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Features

In the News: Curitiba, Brazil

Discover the real Sister Lucia

"It'll be OK"

On pilgrimage with Marian Founder

Sending relief to Ukraine

Your new "Empty Nest"

Departments

Father Joseph Writes

Father Joseph's Mailbox

Ask A Marian

In the News: Ukraine

In the News: National Shrine of The Divine Mercy

Graces Received

Outstanding Helpers

Remembered on Eden Hill

Words to live by

Between Us

Marian Vocations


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Sending relief to Ukraine
Lay outreach ships 31st container of emergency supplies.


From their small office in Tampa, FL, Eucharistic Apostles of The Divine Mercy (EADM) have brought mercy into yet another country. Their latest stop is in the former Soviet republic of Ukraine, where they recently shipped a 40-foot container filled with items for the poor -- everything from medical supplies and clothes to sewing machines and computers. This is the 31st container that they have shipped in the last four years. Dr. Bryan Thatcher, MD, founder of the ministry, estimates that in the first six months of 2001 alone, donations to the poor have totaled more than $750,000.

EADM's growth from five members to an international movement is a story that amazes and inspires. From the first EADM cenacle, which met to pray and study Church teachings, EADM has established cenacles in more than 200 U.S. cities and in over 15 countries. And all this in only six years. It is now a lay outreach of our province of the Marians.

Perhaps no one is more amazed and inspired than Fr. Wladyslaw Wanags, MIC, the Ukrainian priest who is the latest recipient of EADM's donations. He found himself overcome with emotion during the five-hour long unpacking process in Gorodok, Ukraine. Tears of joy welled up in his eyes at the sight of so many desperately needed materials. Even the most rundown items seemed like treasures. "They had begged us to send them anything at all," said Bryan, "even old bedsheets.

"When I toured a hospital there, I saw a humidifier for children that looked like it belonged in a museum," he said, after his recent visit. "I felt as if I had traveled back in time 60-75 years. People were out in the fields with their wooden rakes and horse-drawn carts. They were milking cows by hand into the metal milk cans that one finds only in antique shops in the U.S. There were no stores, few cars, and rarely were there telephones."


Such is the condition of this country where the average salary is $800 per year. "The doctor at the hospital told me he can't make ends meet on his salary," said Bryan. "And he is one of the fortunate. Besides the basic medical supplies and clothing, they also asked for sewing machines and computers. The youth get computer classes in school but, since there are no computers in the classroom, they don't really learn anything."

In addition to the medical supplies, clothes, and machines, the shipping crate also included rosaries -- many, many rosaries. These were among the most important items donated, for prayer is the heart of EADM's mission, and prayer is the first reason they have grown so fast. "Everything comes from prayer," said Diane Brubaker, ministry administrative assistant.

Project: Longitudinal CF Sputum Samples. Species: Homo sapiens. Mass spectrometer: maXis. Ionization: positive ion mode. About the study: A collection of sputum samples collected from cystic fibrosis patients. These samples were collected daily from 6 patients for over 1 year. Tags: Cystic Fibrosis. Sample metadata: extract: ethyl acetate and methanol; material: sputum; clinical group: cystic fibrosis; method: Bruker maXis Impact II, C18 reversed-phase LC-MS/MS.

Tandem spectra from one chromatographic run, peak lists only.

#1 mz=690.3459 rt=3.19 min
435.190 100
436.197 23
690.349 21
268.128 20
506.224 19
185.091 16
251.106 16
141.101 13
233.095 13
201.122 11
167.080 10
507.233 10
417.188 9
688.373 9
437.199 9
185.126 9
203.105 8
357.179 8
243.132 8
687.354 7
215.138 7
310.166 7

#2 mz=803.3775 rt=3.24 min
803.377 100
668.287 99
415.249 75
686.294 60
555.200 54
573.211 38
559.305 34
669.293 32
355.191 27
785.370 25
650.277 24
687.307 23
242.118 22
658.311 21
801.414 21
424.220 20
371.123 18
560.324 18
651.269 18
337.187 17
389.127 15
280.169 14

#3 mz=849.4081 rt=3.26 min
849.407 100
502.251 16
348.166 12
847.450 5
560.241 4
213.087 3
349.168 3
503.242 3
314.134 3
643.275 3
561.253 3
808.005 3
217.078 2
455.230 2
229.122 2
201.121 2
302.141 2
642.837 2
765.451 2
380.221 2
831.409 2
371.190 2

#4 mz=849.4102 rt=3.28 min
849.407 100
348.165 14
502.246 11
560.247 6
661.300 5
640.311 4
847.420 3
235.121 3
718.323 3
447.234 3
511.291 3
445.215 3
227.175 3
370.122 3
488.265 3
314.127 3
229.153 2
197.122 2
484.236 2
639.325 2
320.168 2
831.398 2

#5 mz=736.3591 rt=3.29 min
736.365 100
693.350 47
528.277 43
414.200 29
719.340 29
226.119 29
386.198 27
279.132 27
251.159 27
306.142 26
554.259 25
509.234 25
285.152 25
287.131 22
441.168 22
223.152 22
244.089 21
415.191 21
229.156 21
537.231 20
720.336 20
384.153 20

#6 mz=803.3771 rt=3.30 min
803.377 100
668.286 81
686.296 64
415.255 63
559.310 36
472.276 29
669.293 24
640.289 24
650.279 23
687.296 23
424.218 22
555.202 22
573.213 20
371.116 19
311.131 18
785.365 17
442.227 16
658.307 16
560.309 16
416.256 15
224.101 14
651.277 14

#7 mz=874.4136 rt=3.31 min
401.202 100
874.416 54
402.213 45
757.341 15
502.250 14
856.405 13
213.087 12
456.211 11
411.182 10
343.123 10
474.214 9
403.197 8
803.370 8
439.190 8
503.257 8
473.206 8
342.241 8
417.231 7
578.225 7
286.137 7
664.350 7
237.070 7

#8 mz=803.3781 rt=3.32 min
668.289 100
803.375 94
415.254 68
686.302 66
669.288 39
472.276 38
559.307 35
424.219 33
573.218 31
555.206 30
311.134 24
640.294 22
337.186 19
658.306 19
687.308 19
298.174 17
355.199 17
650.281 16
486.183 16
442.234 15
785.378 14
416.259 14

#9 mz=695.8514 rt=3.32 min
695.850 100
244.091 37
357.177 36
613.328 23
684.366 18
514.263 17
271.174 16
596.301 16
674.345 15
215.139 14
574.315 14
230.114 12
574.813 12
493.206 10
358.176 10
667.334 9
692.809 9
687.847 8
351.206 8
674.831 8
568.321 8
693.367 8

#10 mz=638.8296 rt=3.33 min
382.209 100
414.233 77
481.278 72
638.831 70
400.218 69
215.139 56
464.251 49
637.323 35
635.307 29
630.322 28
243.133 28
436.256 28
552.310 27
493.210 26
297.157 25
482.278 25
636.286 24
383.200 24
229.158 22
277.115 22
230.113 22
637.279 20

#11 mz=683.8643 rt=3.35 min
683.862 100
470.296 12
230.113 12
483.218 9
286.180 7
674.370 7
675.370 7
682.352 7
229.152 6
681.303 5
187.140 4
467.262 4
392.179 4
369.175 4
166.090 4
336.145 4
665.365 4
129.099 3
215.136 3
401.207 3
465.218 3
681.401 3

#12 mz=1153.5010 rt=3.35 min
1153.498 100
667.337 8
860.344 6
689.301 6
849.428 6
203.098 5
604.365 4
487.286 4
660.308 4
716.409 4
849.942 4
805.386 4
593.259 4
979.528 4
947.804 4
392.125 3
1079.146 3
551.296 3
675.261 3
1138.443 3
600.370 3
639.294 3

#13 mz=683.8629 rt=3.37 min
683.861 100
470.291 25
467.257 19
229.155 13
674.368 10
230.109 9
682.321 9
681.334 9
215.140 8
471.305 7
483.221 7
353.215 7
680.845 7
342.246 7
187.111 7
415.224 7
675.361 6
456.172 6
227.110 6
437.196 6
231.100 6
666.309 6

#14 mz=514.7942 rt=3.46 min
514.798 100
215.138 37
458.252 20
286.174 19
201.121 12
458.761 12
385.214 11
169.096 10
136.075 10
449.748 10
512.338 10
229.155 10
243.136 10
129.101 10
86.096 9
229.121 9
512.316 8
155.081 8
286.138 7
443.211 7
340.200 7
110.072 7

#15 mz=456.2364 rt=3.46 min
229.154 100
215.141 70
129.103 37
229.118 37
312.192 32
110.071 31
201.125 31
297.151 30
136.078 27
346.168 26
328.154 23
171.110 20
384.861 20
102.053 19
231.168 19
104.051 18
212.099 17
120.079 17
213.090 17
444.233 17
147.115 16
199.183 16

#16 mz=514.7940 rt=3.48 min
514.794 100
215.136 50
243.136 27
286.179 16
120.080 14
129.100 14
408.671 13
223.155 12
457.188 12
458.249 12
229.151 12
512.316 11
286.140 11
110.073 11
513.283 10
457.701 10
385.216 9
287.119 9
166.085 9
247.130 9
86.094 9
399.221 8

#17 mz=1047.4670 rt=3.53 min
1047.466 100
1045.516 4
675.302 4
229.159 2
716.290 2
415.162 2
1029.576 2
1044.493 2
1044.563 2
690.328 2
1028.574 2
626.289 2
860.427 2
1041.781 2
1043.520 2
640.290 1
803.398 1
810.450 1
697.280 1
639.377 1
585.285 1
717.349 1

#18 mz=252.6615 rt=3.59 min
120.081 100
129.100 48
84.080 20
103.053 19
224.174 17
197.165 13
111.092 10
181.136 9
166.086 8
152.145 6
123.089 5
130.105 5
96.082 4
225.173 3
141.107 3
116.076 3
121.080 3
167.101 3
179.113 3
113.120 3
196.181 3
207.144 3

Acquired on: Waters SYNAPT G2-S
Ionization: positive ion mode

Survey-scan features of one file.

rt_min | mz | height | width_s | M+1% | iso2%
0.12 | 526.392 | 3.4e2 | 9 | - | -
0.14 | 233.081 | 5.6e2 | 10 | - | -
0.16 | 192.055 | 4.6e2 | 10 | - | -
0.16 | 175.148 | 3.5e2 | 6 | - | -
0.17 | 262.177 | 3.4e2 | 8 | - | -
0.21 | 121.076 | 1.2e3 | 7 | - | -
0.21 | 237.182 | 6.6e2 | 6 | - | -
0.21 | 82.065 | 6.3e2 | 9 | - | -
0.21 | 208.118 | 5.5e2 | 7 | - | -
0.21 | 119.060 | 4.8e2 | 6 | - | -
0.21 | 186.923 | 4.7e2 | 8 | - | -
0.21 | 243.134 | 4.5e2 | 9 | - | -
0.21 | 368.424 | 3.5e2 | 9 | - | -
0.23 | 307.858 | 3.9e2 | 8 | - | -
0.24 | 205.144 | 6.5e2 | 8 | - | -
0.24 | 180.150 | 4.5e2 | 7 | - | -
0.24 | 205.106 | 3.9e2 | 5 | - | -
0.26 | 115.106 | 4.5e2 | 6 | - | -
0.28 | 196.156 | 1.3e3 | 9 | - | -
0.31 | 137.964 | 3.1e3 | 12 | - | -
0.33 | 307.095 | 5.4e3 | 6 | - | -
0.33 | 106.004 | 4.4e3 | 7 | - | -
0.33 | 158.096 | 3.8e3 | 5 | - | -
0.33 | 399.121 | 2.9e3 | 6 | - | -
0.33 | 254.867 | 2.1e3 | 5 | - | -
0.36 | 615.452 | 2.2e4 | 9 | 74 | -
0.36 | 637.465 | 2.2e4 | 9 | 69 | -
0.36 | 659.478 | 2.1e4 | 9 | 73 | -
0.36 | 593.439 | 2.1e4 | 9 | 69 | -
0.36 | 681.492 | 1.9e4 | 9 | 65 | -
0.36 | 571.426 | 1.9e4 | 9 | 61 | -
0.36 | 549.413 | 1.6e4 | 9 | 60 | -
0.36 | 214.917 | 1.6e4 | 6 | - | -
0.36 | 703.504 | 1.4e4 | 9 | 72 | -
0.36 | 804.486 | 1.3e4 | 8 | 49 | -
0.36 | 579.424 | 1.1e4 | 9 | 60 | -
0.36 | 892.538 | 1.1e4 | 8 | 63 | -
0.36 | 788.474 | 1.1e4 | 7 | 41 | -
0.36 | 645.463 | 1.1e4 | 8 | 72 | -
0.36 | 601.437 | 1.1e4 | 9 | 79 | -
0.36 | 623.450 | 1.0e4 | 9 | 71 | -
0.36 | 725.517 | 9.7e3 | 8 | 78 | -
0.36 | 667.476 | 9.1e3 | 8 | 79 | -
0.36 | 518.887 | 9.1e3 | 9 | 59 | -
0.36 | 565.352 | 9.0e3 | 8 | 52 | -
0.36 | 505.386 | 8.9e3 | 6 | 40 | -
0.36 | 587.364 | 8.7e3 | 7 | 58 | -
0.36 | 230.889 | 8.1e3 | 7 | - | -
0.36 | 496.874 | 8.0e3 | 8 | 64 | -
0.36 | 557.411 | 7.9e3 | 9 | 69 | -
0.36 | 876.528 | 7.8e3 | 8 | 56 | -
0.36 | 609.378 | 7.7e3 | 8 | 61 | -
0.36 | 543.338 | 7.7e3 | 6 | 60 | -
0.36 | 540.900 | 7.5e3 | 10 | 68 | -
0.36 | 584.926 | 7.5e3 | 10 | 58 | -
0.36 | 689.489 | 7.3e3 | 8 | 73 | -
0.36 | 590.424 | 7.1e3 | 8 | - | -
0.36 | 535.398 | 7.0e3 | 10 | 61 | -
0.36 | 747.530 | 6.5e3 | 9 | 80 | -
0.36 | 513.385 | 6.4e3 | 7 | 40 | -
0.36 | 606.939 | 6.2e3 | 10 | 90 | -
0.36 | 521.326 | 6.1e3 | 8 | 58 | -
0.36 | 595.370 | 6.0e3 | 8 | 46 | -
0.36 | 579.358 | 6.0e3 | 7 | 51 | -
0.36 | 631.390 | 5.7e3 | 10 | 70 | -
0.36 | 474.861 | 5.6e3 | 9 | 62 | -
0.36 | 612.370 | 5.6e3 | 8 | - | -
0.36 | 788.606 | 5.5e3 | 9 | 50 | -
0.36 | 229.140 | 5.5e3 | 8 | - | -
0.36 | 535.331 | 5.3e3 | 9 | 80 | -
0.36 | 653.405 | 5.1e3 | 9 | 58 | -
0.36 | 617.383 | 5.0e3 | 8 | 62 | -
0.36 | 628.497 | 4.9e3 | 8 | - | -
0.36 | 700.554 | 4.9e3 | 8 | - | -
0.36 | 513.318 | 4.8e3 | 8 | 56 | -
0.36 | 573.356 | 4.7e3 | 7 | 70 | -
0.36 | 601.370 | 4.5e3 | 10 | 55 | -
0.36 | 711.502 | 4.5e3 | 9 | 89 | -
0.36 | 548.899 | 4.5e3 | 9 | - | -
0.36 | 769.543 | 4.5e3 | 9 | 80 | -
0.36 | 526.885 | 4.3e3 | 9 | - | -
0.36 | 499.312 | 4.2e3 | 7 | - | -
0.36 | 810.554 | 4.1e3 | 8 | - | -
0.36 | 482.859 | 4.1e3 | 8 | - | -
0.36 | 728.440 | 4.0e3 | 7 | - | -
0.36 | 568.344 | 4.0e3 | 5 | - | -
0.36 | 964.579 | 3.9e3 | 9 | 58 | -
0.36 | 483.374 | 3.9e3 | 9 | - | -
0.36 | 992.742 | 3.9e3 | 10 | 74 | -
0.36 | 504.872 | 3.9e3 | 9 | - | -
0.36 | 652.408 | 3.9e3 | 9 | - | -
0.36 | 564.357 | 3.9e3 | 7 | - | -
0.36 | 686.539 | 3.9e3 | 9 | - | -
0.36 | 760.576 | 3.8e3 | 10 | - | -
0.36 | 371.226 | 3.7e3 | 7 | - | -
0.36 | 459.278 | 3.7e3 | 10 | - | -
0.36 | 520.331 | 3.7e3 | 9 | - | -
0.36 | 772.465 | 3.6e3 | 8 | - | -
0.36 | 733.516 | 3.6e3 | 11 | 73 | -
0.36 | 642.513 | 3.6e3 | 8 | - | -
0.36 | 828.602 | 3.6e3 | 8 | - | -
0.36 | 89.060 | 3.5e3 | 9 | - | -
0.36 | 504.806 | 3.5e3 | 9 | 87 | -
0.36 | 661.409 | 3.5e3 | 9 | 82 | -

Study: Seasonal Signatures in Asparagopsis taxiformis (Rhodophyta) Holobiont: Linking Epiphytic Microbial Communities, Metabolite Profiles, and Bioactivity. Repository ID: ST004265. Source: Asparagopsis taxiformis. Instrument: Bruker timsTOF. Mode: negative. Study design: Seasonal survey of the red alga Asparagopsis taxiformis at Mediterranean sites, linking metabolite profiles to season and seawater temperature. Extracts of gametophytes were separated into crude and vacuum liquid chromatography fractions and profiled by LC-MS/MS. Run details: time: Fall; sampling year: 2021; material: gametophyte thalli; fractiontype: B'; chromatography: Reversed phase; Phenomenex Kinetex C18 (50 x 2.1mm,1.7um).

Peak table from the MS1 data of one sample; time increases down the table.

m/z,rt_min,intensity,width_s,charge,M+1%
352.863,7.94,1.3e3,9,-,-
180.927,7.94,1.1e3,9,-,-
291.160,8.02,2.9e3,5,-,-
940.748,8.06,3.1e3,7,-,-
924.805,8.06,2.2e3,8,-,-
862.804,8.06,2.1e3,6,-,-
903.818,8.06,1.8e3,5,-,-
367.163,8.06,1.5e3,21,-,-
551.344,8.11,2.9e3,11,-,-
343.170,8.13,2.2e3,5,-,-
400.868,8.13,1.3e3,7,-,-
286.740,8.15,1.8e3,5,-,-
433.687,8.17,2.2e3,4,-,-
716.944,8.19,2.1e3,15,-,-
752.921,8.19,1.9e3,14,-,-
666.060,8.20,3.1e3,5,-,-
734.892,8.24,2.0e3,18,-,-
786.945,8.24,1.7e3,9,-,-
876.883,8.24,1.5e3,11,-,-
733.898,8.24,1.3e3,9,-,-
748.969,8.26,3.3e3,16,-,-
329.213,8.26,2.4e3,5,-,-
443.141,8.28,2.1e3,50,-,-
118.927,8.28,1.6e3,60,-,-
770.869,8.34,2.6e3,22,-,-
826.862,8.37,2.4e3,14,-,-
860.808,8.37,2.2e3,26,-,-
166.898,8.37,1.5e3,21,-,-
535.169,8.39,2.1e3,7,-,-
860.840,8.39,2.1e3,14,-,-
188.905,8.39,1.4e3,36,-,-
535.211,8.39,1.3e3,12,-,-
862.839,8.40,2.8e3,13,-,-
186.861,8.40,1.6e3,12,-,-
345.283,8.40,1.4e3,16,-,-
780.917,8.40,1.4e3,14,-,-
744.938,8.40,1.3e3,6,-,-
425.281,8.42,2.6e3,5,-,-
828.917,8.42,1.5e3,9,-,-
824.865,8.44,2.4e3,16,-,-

"A vital aspect is our promotion of recitation of the Divine Mercy Chaplet during Eucharistic Adoration for the sick and dying," said Lee Bowers, ministry facilitator. As Jesus told St. Faustina: "Encourage souls to say the Chaplet which I have given you. When they say this chaplet in the presence of the dying, I will stand between My Father and the dying person, not as the just Judge but as the merciful Savior" ("Diary," 1541).

Kathy Wabick from the cenacle in Orchard Park, NY, explains how this focus on the Chaplet for the dying has inspired her group. "A small group from our church prays the Divine Mercy Chaplet at the bedside of the sick and dying," she said. "We sometimes travel a great distance, going wherever we are called."

This dedication to exercising mercy is the second reason for EADM's amazing growth. Their prayer and study of Divine Mercy finds its necessary end in merciful living. Each cenacle chooses some work of mercy to bring God's love to this hurting world -- either by small projects like monthly visits to the sick or by massive ones like shipping tons of vital goods to poor countries. "Many people want to learn more about Divine Mercy and how to live the message," said Gretchen Robens, cenacle coordinator. "They just need some direction. I feel our ministry does that."

By reaching out to others, the apostolate is constantly drawing new members who want to share in this mission. Eucharistic Apostles of The Divine Mercy are truly seeking to bring Divine Mercy to the whole world. You are warmly invited to join them.


If you would like more information on the work of Eucharistic Apostles of The Divine Mercy, their publications, and the formation of prayer cenacles, call toll free 1-877-380-0727, or visit their website: www.thedivinemercy.org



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